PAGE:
I can't find my digital camera right now, but if I could, I'd upload a picture of me grinning with my copy of American Doll Posse.
Yes!!! The new album is mine, as of this morning, when my darling mother decided to treat me, under the promise of housework. Sure, I'll do the hoovering if it means getting my mitts on the Limited Edition version. Which is the version I plumped for, even though I promised myself I wouldn't. I've done this with Radiohead's Hail to the Thief and Tori's Scarlett's Walk and a couple others, and the problem with Special Editions is that they never fit onto my cd shelf. Which is a minor annoyance, but I cannot resist the lure of a lush fold-out package with an extra dvd promising bonus material and postcards.
I'm glad I chose the Special Edition, in the end. The packaging is really great; numerous striking photographs of Tori dolled up in dresses and wigs, short blurbs introducing us to the 4 new concept characters (nothing straightforward about them, no "favourite colour" bullshit to let us into their personalities. although Pip's line "Alternatively, to think that some cheerleaders don't have razors in their snatch is to be foolishly unarmed" made me snort with laughter). The dvd is minor, there's no interviews or studio footage but we do get footage of them shooting the cover art and photographs, plus there's a great great great song, "My Posse Can Do" that should have been included on the album proper.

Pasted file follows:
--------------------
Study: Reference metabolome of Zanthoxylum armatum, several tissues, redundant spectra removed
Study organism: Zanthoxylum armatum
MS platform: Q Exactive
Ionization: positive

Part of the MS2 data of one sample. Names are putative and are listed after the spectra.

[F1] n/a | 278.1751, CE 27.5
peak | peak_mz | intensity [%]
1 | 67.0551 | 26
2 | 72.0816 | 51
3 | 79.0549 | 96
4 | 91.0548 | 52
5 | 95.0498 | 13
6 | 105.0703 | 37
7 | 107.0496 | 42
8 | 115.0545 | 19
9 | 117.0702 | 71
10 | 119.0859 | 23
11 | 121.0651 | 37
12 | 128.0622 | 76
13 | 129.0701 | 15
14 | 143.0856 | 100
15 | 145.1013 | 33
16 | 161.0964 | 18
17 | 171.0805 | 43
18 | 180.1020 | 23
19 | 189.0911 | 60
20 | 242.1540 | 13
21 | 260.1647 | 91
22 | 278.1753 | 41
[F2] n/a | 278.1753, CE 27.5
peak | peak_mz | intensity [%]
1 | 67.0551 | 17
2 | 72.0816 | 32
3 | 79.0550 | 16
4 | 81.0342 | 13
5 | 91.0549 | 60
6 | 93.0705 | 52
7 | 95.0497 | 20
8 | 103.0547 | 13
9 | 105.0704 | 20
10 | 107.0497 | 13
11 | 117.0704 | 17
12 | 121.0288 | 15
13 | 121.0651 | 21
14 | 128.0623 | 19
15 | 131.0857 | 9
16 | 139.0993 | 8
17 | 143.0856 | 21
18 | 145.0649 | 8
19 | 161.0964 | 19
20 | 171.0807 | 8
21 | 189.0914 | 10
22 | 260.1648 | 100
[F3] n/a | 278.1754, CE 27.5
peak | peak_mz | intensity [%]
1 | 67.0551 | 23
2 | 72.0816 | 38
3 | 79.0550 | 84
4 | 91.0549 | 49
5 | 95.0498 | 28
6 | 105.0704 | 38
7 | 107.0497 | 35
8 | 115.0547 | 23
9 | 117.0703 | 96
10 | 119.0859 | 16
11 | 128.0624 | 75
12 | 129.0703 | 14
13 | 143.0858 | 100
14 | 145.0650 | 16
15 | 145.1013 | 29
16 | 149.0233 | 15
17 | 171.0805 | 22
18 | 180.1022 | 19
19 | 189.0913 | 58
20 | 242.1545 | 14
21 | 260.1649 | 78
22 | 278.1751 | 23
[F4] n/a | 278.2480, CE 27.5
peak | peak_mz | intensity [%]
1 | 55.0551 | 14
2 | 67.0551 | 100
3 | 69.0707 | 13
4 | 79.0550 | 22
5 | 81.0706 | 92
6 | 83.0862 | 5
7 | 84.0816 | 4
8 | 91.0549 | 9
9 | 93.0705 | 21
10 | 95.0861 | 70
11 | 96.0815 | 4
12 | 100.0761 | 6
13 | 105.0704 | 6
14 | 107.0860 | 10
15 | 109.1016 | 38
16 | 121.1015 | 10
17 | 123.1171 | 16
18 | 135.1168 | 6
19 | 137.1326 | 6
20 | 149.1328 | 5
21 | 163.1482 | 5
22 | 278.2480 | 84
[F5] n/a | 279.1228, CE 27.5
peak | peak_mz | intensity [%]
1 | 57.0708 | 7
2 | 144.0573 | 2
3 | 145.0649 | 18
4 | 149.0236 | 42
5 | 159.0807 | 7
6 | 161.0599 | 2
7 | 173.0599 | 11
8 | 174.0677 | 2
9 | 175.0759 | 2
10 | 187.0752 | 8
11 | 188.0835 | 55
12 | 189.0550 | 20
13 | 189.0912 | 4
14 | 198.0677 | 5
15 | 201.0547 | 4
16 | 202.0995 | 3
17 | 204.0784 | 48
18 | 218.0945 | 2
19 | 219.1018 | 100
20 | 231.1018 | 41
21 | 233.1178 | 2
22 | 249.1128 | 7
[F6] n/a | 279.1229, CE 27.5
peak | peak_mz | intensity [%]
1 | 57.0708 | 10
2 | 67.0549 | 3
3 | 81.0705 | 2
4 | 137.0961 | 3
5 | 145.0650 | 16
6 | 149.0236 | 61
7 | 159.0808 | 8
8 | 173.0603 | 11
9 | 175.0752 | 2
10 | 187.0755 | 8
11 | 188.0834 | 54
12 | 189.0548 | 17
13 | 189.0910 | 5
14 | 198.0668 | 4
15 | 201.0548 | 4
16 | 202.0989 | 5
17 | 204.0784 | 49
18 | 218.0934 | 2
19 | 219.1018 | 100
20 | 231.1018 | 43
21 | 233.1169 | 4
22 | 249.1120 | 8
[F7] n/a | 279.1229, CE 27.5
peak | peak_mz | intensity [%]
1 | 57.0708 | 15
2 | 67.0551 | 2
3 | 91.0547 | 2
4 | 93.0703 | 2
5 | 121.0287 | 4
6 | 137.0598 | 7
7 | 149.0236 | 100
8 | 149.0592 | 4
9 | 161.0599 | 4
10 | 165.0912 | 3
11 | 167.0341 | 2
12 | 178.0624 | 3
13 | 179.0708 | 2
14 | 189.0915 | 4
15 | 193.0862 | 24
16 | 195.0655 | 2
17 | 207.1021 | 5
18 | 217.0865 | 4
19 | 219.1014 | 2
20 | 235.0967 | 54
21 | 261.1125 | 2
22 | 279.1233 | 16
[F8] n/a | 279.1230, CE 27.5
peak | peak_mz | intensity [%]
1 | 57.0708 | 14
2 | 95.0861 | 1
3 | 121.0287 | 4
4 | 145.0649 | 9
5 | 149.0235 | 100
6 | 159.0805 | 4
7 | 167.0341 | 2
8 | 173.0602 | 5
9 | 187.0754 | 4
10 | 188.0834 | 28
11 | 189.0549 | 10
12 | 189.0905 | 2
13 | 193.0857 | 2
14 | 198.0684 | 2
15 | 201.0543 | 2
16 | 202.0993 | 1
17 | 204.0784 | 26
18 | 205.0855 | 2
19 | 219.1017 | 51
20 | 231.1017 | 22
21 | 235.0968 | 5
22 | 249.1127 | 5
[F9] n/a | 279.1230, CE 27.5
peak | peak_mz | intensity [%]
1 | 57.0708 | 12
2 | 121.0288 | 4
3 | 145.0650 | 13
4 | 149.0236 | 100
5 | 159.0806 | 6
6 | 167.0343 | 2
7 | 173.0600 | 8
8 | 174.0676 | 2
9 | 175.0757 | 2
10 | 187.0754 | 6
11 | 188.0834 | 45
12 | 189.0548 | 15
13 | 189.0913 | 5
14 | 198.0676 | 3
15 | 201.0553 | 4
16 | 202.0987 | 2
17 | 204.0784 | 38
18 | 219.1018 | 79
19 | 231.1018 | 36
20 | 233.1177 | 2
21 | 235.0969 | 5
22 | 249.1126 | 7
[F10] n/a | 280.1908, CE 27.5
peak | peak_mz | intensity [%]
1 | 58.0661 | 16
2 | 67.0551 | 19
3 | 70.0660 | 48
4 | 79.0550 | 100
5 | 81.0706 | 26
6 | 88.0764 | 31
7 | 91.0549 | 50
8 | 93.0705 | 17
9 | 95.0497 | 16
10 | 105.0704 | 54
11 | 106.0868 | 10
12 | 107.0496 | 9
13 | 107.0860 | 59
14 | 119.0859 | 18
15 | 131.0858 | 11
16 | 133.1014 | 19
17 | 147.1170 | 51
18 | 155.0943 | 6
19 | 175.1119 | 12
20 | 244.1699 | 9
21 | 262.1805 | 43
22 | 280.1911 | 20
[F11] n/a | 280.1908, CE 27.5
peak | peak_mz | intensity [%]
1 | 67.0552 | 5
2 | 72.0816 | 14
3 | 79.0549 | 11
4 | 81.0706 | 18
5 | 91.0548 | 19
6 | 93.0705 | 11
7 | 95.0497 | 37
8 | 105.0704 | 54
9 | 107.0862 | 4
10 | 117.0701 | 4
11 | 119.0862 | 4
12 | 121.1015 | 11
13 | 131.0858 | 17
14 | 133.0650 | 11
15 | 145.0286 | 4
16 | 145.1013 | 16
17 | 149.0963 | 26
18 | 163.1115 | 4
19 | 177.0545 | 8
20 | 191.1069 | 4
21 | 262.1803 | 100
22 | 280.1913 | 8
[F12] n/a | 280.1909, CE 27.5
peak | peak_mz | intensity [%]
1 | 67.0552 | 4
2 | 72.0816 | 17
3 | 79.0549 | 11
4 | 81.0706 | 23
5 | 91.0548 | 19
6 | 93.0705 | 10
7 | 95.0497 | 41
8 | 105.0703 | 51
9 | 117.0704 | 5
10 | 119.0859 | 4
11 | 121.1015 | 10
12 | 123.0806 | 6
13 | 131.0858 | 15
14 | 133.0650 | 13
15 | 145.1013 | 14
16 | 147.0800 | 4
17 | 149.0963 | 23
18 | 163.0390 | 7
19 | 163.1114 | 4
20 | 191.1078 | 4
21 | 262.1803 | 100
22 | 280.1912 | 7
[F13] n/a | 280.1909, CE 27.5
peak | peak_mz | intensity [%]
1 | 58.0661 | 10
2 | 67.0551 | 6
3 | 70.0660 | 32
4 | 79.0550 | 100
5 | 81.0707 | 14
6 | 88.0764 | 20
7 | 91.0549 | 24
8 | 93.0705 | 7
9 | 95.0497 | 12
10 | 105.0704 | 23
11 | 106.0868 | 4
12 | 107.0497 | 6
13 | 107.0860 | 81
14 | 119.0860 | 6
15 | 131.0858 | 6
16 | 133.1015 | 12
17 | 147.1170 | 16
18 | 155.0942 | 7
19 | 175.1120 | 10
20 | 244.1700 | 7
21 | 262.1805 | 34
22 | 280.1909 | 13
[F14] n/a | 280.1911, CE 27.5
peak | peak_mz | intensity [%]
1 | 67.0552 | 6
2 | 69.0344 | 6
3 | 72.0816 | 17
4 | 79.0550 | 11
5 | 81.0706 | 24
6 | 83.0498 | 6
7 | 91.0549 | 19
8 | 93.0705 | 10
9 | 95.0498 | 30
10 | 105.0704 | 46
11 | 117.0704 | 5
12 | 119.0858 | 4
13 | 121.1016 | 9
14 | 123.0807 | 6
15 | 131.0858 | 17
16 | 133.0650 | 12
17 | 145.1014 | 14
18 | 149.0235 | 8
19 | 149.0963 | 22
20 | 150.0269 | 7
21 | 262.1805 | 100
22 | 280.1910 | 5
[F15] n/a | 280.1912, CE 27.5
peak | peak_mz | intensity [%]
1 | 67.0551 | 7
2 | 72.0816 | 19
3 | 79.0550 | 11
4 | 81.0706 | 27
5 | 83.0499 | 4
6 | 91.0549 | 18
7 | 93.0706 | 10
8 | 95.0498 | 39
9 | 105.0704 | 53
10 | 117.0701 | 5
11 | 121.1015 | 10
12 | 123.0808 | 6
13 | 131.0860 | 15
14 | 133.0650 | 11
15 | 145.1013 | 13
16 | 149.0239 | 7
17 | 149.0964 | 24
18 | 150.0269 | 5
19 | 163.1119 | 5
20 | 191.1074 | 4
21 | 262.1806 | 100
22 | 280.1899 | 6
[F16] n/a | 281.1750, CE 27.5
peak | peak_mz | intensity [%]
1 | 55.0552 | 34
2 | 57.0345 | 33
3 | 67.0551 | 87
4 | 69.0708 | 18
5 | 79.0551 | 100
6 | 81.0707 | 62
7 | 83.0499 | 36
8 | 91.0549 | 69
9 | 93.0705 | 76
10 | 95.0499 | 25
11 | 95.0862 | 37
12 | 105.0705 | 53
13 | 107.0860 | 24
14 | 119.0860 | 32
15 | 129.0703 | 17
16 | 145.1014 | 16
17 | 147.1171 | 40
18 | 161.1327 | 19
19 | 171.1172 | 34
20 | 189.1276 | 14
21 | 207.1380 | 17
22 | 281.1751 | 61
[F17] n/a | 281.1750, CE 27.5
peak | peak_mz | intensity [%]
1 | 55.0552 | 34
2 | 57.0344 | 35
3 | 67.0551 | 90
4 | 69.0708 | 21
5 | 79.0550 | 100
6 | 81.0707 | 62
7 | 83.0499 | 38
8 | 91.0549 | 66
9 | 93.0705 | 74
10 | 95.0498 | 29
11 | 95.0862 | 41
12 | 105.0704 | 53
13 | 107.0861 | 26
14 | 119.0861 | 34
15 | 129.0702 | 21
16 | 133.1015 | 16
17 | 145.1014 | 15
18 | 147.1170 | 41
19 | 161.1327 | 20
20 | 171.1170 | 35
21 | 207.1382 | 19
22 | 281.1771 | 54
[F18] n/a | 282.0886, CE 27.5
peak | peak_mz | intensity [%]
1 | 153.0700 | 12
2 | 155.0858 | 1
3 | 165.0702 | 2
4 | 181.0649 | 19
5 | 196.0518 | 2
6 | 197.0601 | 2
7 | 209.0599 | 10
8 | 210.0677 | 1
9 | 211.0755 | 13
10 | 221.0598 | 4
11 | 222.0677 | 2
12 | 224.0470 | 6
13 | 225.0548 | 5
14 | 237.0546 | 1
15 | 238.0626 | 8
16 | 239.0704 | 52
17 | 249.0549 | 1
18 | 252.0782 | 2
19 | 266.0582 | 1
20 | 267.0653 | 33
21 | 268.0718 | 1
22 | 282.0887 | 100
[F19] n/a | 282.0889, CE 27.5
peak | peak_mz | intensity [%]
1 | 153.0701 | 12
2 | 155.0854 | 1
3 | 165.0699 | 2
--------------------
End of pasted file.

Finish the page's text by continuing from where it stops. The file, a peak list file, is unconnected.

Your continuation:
So, onto the album. At 23 tracks, it's far too long. That's not really up for debate, most anyone will agree that 10 or 12 great songs is far better than an album twice as long, but half as good. After only one full-through listen (though it was an "attentive, no reading the new issue of Empire, through headphones" kinda listen) I'm still a little hazy in some parts. There are some definite stand-outs already, single "Big Wheel", the respectfully barbed "Yo George", the jaunty "Programmable Soda". Tori starts channeling her neglected fan-favourite "Take To The Sky" on the Russian-themed "Velvet Revolution" and there's some exquisite string sections and harmonies. And I haven't even mentioned the glam-rock stomp feel she has going on at many points, which is unexpected, but kinda awesome. I might write a proper review if I can focus my thoughts a little more cohesively, but it'll take a little while for me to break this album in, due to it's sheer magnitude. Word.